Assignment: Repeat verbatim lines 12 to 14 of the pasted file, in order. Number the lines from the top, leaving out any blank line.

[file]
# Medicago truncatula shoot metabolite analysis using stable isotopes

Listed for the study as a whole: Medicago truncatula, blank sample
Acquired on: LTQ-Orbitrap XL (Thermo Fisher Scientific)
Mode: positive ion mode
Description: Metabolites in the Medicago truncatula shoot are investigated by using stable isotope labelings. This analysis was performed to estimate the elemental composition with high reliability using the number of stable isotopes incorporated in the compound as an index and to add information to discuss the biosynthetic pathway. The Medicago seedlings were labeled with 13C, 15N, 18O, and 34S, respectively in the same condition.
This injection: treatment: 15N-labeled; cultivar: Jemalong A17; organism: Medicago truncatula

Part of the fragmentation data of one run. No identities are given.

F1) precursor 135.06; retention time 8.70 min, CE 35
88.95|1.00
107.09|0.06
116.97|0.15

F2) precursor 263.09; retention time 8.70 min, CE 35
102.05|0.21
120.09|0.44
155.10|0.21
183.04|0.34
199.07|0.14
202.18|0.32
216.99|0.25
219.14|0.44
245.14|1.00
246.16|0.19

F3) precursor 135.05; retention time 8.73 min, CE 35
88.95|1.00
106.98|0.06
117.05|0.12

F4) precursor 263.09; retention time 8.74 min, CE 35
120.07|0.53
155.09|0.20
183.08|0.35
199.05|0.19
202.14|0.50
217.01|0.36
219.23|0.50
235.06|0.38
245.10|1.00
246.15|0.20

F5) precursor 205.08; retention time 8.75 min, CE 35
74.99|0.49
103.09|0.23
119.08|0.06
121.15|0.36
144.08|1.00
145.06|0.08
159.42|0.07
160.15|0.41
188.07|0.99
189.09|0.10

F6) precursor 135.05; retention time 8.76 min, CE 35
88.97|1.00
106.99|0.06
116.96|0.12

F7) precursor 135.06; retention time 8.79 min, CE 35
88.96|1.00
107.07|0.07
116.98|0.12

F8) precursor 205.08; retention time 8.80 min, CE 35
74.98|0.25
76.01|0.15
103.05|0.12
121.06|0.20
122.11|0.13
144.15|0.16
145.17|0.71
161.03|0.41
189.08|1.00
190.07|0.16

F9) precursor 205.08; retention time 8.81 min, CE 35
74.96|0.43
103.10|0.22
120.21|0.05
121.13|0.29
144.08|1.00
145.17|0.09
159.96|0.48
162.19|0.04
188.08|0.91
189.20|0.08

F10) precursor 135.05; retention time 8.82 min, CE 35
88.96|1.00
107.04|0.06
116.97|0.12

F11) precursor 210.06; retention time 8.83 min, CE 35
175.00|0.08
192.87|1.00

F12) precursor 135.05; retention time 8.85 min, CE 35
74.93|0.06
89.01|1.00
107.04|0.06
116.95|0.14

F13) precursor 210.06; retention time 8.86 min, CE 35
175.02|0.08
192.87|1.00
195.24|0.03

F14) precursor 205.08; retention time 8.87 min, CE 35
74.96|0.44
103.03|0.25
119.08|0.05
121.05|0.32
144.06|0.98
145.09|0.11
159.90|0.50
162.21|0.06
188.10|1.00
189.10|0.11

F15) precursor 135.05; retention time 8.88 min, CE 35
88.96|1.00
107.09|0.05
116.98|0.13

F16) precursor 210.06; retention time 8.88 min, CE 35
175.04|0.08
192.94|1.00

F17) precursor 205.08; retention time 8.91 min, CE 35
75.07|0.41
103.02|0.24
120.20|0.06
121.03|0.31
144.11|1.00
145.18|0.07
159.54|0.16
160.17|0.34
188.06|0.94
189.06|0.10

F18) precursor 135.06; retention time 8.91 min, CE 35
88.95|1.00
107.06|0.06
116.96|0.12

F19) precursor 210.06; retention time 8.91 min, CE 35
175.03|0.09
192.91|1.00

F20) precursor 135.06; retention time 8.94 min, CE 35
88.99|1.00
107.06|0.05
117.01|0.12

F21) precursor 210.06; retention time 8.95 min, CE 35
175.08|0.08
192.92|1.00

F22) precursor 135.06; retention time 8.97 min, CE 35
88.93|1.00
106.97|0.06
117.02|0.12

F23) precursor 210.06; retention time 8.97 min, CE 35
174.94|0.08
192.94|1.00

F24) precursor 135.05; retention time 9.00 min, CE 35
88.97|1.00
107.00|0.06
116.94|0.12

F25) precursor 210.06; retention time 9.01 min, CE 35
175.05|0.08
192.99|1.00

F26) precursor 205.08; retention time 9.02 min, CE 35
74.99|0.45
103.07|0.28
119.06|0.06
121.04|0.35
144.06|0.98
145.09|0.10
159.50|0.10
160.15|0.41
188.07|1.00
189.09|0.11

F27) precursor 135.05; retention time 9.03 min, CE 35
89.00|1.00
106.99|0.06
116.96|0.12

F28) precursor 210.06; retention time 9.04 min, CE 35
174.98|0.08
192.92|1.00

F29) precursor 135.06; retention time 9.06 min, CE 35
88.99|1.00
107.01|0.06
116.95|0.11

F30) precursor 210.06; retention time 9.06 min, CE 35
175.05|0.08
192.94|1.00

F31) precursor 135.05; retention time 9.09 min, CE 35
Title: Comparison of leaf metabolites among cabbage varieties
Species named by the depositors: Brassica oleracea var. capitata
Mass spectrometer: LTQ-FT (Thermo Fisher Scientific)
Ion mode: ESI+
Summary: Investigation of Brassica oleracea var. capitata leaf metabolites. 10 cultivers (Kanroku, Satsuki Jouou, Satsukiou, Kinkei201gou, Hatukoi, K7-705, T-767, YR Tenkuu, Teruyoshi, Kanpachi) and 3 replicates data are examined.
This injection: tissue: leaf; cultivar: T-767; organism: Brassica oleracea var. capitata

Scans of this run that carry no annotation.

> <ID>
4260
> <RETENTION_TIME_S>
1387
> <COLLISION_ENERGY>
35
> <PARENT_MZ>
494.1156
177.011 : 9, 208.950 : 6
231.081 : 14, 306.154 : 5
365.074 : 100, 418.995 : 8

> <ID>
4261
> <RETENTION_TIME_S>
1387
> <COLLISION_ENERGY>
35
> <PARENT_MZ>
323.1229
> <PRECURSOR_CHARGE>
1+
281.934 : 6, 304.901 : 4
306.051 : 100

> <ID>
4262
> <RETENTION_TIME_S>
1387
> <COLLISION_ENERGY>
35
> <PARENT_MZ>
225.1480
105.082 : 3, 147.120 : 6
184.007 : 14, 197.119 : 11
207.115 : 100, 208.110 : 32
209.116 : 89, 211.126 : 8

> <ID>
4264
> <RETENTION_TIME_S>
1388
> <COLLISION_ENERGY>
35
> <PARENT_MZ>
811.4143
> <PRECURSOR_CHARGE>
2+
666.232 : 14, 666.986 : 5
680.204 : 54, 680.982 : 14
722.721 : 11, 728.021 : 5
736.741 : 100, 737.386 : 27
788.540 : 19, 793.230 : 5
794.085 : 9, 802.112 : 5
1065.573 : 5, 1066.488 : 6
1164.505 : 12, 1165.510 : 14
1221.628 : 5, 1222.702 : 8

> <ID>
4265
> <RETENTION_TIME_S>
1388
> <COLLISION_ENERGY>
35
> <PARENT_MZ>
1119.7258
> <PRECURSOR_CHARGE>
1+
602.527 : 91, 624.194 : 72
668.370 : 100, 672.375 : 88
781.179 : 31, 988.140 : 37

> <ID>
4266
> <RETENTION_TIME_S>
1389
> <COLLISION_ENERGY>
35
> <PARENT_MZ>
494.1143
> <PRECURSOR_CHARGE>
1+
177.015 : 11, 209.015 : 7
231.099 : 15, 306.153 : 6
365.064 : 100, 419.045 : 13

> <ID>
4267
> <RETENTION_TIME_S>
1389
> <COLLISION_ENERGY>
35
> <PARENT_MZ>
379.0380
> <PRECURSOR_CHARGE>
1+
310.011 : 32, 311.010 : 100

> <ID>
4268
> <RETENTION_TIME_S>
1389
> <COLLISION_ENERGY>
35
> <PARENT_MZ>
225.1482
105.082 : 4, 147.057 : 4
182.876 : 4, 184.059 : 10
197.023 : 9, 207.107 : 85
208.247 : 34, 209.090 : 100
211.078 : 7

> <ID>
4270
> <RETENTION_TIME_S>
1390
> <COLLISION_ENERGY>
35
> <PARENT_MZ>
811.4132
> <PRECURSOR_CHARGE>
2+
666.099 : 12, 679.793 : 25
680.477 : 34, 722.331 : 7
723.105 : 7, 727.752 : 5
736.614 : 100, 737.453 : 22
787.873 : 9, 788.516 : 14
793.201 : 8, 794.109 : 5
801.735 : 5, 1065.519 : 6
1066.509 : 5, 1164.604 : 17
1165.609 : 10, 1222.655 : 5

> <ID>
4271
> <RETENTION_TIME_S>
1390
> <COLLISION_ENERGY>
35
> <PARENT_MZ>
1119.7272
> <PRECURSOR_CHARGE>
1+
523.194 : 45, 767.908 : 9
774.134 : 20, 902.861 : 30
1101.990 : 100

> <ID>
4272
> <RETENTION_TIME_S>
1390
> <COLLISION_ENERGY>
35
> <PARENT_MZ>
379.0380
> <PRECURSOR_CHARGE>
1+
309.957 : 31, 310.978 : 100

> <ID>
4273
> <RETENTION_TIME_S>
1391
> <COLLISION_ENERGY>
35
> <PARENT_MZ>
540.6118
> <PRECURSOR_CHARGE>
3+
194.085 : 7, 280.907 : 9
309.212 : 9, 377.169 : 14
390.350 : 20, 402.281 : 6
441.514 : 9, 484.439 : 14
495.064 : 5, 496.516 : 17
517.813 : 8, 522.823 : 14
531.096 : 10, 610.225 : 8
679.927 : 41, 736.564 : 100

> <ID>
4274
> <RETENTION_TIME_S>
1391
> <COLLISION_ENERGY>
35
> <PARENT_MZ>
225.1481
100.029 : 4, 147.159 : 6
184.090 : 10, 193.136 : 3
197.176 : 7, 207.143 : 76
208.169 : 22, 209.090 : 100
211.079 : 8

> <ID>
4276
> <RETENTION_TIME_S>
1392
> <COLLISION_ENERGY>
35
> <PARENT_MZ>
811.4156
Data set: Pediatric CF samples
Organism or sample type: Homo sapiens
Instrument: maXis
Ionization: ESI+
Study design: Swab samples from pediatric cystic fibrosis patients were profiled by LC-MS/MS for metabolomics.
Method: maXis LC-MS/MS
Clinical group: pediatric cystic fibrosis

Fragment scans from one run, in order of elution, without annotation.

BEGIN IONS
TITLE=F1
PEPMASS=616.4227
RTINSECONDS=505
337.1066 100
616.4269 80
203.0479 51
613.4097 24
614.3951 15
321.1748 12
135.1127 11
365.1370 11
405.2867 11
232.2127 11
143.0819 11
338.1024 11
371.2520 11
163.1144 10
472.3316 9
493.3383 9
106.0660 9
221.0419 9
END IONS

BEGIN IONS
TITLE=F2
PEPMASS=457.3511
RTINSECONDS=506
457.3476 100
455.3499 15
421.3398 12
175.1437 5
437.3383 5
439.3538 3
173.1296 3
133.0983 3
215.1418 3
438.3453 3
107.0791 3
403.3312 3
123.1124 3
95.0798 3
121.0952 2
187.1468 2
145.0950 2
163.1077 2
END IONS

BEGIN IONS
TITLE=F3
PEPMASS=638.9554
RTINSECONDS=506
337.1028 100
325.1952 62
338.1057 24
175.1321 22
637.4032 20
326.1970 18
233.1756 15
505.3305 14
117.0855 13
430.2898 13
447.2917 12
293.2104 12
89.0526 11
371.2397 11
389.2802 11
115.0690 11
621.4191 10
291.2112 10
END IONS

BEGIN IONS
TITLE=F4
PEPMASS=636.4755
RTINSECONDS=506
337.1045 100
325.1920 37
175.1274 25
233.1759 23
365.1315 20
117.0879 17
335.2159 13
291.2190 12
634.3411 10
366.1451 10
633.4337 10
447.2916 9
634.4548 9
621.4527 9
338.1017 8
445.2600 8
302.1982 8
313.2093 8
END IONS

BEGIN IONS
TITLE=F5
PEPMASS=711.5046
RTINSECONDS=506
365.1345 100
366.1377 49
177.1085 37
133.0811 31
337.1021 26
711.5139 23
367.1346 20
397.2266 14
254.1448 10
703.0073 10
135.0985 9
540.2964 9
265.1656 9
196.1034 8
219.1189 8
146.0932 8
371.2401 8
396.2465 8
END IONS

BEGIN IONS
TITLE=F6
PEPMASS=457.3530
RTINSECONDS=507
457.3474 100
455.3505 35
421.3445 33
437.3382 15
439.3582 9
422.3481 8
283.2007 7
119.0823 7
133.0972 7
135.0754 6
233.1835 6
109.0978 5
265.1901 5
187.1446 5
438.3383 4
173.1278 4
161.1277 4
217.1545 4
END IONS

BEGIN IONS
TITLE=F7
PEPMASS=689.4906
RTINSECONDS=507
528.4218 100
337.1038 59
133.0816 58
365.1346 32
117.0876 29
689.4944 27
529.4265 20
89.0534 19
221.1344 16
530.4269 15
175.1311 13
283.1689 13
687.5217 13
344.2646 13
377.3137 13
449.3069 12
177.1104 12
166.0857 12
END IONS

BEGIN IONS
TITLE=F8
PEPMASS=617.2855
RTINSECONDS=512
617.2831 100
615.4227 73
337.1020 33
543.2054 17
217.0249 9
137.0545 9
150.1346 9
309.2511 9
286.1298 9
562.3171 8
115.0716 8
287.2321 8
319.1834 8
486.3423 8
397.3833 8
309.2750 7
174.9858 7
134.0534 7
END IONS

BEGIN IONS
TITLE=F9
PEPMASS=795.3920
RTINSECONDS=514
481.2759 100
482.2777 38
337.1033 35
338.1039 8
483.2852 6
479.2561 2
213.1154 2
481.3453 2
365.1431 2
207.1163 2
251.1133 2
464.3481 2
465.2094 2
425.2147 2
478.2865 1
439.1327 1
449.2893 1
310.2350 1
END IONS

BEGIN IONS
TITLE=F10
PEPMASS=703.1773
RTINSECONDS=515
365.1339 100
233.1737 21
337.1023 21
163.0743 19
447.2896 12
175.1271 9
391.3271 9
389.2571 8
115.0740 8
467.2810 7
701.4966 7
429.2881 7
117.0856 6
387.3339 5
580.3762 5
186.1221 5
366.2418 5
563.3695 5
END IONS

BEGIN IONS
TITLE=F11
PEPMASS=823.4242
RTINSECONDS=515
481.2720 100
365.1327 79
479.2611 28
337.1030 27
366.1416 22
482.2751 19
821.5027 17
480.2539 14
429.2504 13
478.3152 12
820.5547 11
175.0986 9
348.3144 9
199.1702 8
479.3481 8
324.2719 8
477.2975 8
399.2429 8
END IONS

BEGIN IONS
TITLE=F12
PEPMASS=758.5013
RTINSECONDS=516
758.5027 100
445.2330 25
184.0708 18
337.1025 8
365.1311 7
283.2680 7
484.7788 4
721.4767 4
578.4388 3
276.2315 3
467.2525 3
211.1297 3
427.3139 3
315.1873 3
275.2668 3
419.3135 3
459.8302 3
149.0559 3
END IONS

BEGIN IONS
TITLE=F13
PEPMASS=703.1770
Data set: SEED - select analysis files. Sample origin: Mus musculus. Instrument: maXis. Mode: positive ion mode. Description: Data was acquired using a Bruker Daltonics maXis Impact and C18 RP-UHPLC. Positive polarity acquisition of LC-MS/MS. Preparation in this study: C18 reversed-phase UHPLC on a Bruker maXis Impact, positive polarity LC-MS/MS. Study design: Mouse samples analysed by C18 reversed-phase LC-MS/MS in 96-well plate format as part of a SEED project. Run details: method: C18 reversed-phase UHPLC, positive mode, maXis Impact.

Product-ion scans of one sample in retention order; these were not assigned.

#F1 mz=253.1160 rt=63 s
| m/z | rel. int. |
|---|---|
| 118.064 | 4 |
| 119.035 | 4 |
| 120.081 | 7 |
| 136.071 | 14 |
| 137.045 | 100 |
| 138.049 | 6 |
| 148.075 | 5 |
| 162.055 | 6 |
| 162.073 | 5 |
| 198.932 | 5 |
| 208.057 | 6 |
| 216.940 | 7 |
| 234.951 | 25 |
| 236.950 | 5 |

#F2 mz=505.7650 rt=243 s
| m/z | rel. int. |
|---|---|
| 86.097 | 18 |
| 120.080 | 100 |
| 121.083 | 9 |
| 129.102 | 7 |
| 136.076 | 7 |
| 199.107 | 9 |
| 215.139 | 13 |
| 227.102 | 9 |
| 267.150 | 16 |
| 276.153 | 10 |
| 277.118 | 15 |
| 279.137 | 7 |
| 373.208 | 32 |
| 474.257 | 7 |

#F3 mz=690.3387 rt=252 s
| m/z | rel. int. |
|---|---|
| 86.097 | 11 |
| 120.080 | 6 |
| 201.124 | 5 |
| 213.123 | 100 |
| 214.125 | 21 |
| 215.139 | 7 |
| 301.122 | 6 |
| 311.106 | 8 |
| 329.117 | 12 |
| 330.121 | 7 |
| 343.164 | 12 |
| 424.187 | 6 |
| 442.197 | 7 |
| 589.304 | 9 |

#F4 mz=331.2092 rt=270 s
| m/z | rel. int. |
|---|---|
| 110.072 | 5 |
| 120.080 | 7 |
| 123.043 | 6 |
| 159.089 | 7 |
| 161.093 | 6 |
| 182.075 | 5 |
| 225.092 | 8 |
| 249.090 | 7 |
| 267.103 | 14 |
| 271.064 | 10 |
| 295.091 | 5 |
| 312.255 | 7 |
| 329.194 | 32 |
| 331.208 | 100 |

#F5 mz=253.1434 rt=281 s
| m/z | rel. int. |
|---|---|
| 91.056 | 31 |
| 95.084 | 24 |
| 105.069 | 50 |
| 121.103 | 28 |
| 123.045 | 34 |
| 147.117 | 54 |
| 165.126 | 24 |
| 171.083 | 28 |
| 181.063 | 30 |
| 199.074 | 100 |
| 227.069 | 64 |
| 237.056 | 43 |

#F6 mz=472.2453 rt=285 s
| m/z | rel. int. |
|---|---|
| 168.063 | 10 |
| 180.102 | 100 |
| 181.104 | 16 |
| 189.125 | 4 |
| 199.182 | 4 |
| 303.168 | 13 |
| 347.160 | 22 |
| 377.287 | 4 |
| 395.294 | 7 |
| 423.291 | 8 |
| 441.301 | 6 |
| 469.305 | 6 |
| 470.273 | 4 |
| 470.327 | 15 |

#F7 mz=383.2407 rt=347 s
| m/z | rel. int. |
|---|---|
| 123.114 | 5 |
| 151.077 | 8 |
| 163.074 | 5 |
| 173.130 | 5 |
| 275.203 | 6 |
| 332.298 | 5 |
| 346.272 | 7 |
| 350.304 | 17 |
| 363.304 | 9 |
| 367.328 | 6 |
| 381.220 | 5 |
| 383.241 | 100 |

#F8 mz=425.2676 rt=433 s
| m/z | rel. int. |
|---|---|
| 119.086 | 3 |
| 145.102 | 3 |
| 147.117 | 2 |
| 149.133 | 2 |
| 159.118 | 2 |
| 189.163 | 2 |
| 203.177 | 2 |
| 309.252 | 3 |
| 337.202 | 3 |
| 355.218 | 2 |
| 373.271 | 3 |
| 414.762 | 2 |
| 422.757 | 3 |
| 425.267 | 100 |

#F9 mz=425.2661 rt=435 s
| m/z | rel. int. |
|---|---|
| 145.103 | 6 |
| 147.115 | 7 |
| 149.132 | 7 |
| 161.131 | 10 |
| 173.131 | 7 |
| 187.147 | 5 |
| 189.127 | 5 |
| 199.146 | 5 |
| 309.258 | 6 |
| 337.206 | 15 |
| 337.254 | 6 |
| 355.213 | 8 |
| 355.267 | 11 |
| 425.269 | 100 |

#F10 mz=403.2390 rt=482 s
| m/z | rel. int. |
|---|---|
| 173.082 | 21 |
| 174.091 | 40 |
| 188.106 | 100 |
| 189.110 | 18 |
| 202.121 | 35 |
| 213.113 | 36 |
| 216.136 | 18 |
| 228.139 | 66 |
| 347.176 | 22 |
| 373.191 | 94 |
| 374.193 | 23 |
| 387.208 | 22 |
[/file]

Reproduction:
F2) precursor 263.09; retention time 8.70 min, CE 35
102.05|0.21
120.09|0.44